In two weeks I will be attending the Dimension Fund Advisors (DFA) introductory conference in Santa Monica. This is the next step in my ongoing conversations with DFA about using their products in client portfolios. For the uninitiated, DFA is (allegedly) choosy about working with advisors, and there is a somewhat lengthy “courtship” process before advisors are eligible to use DFA products with clients.
Some regular readers might be surprised at this since in the past I’ve been skeptical about DFA’s claimed performance advantage. My opinion there has not necessarily changed. What DFA may offer is better exposure to additional risk factors in some sectors of the market.
There are plenty of DFA-selling advisors making terrible apples-to-oranges comparisons of performance of DFA funds to other strategies but the reality is this: DFA was established based on peer-reviewed academic research that demonstrates that small cap stocks and value stocks may offer higher returns than market-cap weighted portfolios due to additional risk (volatility) associated with small/value stocks. Whether or not an investor (or their advisor) wants to take those risks is another discussion. (By the way, if you want a reasonable comparison of DFA to other strategies I highly recommend White Coat Investor’s take on the matter.)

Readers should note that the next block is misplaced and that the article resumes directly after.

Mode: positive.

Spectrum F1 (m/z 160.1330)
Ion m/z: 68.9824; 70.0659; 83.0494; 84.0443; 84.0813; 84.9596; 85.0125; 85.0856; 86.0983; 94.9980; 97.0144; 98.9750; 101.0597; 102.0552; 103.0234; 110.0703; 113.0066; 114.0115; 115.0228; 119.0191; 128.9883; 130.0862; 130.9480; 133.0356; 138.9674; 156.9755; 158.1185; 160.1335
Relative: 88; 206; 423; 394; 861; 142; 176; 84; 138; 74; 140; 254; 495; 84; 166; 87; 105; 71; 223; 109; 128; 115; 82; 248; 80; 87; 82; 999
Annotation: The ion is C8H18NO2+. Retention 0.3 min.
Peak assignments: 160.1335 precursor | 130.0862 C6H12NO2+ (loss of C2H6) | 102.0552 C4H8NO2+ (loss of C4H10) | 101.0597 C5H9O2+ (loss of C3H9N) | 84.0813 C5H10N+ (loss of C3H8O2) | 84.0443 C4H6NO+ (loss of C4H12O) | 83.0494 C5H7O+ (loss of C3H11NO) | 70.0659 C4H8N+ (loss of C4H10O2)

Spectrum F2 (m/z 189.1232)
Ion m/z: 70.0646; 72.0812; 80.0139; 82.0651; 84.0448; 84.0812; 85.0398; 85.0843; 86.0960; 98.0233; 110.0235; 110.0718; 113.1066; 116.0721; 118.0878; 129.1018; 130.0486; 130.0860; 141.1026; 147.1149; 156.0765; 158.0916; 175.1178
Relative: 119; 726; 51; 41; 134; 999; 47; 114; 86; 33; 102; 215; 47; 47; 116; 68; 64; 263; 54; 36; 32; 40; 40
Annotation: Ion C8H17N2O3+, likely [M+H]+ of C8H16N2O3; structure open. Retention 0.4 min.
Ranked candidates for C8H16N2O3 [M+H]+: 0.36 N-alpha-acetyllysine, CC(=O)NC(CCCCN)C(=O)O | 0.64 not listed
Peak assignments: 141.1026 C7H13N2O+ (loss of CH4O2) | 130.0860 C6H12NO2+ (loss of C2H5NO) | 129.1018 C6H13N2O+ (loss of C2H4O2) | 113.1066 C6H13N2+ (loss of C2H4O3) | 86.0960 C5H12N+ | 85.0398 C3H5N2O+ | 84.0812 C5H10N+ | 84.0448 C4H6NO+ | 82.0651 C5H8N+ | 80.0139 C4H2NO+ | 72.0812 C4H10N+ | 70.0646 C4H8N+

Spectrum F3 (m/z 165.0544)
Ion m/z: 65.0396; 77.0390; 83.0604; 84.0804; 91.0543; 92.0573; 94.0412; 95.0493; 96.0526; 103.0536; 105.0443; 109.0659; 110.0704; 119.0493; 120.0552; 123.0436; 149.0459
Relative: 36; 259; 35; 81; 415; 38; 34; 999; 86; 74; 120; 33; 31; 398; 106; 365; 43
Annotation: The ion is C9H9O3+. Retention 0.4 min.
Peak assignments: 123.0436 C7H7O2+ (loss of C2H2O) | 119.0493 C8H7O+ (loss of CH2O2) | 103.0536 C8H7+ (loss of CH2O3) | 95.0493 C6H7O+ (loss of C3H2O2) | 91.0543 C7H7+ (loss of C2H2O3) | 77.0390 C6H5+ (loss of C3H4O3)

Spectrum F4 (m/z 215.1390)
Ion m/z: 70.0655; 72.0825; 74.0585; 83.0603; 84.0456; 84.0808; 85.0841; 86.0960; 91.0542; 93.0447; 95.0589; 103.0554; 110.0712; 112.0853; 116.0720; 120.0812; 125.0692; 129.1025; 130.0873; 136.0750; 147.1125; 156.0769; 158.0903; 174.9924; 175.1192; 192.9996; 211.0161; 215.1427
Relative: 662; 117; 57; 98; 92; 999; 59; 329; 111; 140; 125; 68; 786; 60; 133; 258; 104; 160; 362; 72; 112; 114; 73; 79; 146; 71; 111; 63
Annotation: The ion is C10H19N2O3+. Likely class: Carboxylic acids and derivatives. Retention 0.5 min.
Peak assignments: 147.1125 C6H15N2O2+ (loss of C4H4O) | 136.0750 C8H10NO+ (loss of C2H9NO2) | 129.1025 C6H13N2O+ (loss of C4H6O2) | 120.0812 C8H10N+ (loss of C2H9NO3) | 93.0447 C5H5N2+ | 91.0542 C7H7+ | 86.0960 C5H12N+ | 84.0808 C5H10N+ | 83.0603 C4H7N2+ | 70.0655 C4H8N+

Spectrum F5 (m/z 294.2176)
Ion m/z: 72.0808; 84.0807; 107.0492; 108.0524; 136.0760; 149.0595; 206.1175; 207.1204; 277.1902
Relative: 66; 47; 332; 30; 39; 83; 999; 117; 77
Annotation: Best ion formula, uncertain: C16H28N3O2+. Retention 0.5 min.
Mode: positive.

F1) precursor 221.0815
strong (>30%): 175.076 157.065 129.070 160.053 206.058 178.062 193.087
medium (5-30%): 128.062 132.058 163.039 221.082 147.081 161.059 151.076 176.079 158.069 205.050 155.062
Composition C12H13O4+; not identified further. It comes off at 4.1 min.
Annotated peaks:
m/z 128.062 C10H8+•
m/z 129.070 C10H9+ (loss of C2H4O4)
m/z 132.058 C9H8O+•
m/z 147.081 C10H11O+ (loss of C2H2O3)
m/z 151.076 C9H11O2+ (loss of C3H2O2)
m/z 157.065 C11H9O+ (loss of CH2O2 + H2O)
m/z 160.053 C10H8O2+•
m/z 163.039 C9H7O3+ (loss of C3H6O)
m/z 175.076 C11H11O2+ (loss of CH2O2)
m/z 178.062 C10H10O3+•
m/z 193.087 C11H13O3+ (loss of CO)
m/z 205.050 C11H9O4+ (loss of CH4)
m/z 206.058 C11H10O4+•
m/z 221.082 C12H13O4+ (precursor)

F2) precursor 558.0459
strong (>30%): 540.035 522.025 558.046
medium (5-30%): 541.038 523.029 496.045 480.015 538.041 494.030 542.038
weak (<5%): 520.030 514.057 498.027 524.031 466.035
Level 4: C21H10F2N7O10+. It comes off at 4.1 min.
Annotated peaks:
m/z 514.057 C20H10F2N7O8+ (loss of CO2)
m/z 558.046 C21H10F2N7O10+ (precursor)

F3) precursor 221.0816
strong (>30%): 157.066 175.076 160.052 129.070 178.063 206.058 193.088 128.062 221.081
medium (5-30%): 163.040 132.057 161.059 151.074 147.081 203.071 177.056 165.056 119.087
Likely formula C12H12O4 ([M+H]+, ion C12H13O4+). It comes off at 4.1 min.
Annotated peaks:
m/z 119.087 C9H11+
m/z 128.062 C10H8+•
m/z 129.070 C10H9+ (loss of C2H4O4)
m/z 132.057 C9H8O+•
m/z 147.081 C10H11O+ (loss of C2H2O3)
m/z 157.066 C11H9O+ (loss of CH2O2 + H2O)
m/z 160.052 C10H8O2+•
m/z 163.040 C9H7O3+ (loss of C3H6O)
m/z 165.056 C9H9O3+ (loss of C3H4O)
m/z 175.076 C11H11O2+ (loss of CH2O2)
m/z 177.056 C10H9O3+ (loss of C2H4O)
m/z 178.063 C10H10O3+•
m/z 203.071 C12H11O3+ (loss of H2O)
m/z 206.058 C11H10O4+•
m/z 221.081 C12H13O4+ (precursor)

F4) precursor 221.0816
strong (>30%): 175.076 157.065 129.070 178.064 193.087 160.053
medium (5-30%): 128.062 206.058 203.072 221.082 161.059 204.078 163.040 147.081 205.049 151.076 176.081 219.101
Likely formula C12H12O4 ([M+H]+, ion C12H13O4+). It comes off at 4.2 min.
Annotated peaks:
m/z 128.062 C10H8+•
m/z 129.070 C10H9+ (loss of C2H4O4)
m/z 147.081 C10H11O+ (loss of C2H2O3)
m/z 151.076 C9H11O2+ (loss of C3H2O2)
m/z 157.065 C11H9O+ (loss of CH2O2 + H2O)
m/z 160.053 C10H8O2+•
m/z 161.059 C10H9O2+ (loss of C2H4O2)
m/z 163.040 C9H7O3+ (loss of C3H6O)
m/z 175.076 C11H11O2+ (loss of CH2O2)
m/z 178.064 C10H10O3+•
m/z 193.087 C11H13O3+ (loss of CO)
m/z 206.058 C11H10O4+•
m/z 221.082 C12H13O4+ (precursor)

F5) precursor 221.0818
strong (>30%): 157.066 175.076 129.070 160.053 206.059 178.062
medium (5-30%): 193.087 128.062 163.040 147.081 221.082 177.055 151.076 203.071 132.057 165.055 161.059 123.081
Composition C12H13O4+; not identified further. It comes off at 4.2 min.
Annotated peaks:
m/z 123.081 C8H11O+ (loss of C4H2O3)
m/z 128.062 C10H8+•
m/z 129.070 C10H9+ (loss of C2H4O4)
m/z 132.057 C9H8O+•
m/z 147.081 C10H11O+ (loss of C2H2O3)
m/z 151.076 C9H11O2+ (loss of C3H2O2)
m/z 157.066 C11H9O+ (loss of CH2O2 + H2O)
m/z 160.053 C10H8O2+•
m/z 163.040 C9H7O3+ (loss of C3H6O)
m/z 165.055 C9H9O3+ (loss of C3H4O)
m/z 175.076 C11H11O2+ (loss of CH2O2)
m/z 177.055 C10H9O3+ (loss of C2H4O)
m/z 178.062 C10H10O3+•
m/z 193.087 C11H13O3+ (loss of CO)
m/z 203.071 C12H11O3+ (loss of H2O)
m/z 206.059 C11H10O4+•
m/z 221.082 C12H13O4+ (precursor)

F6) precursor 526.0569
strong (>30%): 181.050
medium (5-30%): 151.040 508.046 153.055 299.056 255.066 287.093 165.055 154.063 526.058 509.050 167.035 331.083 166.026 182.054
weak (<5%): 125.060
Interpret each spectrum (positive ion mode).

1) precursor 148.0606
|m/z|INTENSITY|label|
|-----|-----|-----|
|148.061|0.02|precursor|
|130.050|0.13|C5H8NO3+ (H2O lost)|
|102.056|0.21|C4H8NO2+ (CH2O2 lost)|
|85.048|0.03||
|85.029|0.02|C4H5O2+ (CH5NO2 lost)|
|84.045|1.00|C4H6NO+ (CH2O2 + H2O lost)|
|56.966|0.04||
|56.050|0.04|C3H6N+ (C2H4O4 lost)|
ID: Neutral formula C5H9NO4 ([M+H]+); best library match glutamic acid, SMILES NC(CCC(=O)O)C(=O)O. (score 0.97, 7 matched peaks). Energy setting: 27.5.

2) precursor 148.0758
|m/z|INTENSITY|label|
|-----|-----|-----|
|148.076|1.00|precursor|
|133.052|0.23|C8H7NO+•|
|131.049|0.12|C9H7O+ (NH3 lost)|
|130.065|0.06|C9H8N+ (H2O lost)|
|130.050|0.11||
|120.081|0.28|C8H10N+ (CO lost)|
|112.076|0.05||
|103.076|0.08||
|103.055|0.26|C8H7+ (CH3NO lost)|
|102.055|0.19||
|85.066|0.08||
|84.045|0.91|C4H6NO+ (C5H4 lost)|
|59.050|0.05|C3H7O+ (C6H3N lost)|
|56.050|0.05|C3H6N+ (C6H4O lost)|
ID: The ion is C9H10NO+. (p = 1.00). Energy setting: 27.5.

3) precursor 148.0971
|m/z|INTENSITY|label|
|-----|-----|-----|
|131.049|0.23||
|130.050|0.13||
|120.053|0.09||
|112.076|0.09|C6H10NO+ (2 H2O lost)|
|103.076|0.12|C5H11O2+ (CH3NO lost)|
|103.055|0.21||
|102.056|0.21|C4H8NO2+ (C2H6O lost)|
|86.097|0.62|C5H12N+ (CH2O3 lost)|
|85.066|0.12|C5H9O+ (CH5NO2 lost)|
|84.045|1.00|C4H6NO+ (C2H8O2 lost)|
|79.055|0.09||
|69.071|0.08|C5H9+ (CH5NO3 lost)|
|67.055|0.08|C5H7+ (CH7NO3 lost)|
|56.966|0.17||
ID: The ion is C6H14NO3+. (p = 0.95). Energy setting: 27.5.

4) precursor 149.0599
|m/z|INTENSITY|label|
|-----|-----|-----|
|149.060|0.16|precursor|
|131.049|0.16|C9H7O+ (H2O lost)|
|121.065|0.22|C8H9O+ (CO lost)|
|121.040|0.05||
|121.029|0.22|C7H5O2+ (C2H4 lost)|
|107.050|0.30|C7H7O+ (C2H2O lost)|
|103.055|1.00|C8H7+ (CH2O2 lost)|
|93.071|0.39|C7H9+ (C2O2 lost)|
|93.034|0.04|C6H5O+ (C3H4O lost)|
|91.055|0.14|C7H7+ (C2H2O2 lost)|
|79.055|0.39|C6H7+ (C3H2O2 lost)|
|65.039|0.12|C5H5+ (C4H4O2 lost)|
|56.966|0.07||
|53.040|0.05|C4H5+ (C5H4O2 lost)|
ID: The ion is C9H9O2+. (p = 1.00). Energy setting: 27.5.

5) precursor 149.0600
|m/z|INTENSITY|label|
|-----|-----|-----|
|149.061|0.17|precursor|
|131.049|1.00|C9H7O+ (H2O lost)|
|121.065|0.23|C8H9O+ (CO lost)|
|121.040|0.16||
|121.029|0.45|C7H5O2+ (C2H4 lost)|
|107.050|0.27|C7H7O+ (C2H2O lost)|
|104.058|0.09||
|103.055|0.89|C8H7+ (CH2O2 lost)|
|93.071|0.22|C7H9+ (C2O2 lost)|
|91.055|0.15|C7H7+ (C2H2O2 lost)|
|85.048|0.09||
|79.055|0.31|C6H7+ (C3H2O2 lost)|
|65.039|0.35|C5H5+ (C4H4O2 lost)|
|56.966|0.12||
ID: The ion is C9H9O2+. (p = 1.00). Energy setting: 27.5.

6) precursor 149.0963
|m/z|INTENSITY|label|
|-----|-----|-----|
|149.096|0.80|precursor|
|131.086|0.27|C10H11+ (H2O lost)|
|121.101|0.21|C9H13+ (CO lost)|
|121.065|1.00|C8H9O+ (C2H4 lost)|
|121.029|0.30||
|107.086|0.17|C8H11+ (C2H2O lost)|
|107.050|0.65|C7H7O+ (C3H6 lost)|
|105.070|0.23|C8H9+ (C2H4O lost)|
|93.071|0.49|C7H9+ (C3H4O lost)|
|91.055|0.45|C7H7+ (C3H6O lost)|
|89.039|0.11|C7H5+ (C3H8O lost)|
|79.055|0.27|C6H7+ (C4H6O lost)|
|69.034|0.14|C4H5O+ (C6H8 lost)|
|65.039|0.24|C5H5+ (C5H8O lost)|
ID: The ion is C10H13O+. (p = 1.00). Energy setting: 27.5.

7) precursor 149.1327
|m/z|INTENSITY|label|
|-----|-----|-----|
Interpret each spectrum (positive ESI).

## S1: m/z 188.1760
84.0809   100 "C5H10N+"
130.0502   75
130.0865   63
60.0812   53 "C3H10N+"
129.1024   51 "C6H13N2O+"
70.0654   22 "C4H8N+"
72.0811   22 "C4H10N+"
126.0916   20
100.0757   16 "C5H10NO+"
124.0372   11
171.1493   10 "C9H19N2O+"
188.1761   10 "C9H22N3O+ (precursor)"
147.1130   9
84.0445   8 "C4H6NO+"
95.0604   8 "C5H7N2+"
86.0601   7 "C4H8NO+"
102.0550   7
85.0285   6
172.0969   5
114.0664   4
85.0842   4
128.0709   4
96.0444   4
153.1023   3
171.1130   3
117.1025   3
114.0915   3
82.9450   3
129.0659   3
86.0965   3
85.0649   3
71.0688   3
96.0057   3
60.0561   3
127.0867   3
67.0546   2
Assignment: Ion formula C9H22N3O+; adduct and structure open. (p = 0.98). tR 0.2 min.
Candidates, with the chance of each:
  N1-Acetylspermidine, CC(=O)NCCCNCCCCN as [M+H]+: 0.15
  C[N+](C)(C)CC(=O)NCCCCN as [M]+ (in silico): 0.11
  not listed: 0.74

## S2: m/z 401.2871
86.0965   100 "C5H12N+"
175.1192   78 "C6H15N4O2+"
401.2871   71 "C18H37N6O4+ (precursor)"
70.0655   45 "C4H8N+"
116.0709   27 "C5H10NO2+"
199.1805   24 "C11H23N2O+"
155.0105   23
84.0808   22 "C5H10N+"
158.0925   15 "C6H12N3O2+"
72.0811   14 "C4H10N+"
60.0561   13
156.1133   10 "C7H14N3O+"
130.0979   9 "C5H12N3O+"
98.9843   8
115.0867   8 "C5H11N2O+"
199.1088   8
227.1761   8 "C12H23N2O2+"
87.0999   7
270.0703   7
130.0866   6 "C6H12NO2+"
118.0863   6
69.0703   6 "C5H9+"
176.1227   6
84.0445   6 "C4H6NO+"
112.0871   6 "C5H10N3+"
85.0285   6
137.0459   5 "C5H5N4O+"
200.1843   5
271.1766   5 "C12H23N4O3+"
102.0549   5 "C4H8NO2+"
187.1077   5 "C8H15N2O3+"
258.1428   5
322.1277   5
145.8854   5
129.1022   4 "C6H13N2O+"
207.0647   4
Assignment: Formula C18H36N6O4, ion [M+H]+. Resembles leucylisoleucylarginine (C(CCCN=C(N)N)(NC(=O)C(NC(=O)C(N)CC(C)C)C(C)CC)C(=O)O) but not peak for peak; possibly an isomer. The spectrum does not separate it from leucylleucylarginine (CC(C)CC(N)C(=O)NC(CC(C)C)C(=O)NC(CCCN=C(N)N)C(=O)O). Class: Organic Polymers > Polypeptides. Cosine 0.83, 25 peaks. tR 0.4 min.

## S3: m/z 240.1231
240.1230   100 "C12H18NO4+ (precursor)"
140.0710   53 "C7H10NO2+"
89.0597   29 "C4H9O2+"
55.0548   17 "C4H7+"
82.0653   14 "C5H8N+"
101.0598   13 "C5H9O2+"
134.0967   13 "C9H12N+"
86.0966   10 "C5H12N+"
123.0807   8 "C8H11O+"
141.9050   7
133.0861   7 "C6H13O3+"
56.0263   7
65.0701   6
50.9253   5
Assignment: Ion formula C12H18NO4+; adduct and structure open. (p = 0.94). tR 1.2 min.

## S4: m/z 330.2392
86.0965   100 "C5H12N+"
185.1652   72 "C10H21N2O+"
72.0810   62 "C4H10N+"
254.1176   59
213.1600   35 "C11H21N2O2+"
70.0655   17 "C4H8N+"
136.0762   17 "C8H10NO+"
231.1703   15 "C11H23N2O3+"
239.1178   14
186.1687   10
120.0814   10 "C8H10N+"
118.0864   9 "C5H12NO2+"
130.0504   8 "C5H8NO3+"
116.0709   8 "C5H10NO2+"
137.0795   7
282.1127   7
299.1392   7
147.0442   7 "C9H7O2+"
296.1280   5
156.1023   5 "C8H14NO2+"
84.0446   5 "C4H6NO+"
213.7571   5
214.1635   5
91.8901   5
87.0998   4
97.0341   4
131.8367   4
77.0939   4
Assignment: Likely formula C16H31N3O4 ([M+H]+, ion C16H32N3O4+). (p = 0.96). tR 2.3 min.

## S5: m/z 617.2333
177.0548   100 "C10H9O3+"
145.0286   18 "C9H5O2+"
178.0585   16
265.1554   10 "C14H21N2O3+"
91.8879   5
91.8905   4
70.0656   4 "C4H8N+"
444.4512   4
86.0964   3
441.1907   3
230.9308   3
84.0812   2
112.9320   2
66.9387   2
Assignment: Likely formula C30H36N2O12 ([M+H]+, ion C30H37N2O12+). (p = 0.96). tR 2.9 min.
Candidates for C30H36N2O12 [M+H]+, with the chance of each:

In short, I have an obligation to evaluate the best possible options for my clients, and I’ve decided that the obligation extends as far as attending the conference. Of course as a financial professional, I value my independence more than most things, so I won’t be anyone’s acolyte in an attempt to curry favor. (I may also be the most skeptical human being on the planet.) So you shouldn’t expect me to come out chest-thumping and carrying a bronze bust of Eugene Fama while screaming about the superiority of DFA afterwards, but I’ll keep you posted.